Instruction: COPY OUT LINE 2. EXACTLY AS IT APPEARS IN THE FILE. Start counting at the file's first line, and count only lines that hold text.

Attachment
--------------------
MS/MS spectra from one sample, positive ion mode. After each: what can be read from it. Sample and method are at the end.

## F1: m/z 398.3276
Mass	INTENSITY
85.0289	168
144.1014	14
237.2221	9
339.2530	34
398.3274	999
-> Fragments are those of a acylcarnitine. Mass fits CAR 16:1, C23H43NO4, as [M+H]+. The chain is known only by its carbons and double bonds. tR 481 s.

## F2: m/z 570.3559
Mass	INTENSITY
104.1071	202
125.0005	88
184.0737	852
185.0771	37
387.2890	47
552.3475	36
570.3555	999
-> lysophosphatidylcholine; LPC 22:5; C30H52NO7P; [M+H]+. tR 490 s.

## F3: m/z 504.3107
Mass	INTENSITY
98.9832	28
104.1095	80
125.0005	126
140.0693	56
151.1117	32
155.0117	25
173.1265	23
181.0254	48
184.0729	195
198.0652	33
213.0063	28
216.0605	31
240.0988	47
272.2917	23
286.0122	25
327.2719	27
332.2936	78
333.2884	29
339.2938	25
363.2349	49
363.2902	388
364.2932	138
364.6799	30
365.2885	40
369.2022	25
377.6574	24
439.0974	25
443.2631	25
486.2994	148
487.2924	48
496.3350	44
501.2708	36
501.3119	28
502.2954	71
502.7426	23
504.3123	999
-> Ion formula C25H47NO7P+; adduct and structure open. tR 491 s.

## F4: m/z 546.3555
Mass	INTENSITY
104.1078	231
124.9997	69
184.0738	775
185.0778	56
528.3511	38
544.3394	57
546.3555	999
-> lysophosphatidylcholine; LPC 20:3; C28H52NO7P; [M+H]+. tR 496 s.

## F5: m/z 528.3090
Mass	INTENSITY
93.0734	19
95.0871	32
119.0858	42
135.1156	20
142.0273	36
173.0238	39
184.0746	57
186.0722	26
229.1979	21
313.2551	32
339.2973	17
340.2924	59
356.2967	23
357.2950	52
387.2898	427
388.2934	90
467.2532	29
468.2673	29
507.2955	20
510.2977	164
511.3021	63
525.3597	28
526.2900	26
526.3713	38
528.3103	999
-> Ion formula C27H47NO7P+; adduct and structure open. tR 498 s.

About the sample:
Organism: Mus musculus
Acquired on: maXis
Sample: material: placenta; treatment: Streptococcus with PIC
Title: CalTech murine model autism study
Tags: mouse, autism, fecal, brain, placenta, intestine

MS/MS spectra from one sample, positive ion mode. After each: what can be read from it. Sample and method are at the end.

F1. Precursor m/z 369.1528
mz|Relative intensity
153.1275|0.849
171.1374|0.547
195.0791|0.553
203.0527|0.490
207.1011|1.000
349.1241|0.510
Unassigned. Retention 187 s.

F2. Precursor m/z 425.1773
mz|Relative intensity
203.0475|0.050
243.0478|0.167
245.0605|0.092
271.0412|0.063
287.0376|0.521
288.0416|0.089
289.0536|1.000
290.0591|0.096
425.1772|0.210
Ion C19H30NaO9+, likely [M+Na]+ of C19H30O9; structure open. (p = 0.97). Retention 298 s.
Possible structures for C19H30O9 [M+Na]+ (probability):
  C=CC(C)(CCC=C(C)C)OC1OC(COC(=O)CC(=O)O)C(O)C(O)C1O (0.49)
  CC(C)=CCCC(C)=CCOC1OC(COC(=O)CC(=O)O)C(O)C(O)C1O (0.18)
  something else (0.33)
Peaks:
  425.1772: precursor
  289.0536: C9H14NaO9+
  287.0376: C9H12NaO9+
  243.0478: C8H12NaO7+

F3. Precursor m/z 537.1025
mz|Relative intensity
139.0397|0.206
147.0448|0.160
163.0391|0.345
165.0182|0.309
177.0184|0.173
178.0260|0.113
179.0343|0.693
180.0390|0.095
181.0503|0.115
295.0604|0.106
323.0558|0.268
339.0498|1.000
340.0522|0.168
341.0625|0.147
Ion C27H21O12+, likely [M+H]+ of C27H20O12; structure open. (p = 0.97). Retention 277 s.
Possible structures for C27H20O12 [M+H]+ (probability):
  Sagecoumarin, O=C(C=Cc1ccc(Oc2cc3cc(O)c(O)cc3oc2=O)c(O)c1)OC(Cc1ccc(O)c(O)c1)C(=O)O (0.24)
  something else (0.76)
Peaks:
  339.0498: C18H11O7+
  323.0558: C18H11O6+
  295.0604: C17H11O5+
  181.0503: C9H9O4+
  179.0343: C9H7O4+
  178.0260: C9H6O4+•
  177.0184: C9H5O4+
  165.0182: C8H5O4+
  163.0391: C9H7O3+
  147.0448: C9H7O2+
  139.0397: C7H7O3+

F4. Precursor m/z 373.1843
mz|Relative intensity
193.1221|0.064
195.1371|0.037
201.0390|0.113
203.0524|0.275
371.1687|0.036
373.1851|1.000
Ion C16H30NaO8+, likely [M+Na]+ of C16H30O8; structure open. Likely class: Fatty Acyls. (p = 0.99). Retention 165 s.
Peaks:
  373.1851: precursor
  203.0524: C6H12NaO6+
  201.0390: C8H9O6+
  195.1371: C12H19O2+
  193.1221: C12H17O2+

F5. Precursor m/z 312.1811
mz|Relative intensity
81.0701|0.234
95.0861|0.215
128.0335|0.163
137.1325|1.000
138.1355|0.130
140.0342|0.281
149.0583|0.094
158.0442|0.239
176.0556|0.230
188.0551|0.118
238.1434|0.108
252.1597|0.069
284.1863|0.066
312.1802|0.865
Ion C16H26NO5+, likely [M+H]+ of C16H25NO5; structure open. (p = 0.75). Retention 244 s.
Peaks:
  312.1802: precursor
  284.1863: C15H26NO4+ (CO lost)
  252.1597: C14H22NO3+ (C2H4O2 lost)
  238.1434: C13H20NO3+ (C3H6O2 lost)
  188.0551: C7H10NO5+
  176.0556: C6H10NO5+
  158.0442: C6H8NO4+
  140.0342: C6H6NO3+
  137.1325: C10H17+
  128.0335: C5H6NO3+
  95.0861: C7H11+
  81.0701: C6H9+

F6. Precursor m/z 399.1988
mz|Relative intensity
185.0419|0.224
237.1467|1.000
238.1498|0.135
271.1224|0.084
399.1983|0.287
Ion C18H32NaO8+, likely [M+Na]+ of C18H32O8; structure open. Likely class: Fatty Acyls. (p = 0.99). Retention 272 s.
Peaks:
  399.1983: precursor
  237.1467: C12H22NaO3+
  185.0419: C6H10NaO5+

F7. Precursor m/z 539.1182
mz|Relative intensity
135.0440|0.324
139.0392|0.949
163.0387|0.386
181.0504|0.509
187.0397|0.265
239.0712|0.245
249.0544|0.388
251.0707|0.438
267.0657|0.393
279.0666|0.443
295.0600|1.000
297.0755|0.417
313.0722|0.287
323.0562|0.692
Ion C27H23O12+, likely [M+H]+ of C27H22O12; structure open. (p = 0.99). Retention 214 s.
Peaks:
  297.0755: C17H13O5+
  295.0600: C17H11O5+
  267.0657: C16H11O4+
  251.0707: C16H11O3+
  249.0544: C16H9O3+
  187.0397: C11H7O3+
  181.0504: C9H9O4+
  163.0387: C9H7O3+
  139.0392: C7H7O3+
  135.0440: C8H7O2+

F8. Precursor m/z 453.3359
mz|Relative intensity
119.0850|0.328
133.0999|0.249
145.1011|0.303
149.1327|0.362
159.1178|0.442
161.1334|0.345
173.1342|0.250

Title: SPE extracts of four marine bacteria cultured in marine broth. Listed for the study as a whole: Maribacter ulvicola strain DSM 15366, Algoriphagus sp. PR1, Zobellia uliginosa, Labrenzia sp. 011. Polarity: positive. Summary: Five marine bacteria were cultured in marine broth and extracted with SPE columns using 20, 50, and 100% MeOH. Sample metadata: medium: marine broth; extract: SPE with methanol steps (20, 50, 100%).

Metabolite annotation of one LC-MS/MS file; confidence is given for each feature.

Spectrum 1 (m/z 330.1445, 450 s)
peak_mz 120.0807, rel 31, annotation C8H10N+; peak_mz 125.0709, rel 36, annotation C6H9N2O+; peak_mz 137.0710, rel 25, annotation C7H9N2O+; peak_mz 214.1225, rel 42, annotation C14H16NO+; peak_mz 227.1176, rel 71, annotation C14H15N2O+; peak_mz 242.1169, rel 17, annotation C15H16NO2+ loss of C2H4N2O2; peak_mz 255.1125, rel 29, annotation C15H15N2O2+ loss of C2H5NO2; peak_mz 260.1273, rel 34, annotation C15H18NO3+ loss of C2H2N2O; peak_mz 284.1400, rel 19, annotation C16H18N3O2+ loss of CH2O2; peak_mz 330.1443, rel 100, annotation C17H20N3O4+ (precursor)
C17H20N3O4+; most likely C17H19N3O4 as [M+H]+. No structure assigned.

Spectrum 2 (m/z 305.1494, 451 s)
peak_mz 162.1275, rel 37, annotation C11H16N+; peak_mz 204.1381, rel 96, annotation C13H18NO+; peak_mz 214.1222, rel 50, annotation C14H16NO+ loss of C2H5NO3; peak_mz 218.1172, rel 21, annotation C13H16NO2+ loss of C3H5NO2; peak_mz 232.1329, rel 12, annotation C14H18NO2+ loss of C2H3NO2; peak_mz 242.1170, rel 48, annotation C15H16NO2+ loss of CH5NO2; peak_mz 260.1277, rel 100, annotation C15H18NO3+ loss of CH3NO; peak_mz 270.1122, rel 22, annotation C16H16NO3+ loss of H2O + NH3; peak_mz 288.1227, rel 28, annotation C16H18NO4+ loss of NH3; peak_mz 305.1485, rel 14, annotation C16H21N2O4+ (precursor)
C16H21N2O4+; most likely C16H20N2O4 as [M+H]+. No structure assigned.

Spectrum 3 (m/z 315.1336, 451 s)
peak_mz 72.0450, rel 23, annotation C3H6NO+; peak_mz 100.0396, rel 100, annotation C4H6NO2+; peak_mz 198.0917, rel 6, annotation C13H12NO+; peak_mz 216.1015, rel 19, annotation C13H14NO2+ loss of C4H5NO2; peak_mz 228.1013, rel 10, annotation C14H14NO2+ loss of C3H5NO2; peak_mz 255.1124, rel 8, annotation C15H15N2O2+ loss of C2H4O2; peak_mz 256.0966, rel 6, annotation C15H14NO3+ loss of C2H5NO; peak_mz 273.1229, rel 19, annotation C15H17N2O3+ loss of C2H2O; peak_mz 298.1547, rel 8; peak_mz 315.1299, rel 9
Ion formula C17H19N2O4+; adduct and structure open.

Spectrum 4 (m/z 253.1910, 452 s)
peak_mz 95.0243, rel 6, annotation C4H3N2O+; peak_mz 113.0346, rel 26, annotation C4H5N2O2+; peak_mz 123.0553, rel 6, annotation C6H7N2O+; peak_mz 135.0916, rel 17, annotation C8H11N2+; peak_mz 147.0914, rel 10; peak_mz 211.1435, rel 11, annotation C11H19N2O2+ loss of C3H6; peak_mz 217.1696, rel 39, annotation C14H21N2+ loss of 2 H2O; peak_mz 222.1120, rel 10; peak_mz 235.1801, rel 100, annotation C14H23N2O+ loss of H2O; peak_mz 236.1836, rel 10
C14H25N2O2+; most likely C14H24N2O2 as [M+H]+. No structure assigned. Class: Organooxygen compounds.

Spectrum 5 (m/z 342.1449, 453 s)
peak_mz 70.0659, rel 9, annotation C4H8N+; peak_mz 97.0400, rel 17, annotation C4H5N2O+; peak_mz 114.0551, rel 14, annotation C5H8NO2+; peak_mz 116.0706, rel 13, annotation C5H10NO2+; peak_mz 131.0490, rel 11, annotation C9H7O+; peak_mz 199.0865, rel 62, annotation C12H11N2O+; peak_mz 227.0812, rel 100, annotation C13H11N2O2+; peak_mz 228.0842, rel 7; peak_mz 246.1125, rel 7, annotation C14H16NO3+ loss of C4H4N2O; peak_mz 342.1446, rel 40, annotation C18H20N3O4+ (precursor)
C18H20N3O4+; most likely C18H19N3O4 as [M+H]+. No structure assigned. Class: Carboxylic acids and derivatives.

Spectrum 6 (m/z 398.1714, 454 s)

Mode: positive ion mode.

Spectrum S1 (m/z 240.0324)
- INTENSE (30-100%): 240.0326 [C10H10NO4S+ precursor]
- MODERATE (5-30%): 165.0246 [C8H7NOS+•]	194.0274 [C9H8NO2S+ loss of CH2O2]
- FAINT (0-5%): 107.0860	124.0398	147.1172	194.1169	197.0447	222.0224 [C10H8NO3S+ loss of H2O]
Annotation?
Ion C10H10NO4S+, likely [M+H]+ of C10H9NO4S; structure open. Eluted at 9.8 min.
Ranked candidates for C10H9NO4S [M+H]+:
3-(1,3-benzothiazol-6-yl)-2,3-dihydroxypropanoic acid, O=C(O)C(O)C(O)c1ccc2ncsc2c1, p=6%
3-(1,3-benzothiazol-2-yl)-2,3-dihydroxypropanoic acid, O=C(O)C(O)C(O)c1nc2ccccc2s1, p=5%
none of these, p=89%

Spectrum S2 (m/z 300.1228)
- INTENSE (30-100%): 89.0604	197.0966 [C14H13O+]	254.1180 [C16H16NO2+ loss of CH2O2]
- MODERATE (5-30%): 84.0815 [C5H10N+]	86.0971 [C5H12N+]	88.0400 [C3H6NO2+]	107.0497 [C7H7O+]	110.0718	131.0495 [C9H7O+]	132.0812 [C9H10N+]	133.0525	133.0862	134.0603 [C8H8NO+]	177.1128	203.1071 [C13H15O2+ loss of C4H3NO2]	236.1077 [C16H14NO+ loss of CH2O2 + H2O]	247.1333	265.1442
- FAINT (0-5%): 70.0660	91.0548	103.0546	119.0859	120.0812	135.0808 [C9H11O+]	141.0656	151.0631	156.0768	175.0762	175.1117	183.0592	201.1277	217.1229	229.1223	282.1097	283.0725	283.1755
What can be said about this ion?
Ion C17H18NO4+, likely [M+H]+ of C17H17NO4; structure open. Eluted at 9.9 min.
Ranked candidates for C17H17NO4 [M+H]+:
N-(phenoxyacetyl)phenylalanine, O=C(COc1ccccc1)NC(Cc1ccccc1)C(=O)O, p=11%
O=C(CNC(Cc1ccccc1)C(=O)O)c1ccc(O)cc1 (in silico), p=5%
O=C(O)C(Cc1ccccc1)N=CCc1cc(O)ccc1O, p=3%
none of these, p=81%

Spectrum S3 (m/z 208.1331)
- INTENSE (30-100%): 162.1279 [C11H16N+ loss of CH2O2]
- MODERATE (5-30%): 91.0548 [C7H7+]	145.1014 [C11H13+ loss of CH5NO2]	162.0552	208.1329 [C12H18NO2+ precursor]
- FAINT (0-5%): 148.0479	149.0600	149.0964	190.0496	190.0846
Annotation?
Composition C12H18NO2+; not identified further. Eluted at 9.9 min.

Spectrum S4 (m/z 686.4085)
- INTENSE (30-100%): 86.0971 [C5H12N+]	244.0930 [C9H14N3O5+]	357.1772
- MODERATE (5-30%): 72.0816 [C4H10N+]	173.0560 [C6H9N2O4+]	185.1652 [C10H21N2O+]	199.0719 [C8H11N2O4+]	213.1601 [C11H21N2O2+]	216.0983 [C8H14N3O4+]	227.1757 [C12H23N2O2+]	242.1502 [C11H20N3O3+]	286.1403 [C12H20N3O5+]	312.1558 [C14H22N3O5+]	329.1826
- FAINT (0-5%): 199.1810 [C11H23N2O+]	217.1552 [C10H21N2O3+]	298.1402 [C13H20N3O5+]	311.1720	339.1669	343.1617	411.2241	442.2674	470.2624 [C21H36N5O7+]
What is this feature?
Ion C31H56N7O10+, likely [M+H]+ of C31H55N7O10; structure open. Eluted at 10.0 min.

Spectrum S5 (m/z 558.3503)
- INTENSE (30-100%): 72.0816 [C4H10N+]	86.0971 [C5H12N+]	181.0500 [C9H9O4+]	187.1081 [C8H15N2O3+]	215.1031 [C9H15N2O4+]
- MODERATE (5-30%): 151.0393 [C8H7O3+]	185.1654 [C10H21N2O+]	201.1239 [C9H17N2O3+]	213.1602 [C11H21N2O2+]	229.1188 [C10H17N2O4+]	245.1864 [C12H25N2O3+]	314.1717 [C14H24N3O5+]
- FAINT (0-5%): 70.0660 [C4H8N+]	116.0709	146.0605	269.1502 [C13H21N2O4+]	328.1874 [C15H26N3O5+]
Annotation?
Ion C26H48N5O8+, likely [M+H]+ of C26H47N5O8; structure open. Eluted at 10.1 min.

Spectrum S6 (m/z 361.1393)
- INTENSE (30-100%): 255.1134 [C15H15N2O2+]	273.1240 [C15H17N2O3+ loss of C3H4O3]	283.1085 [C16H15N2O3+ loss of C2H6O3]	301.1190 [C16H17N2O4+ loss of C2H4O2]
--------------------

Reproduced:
## F1: m/z 398.3276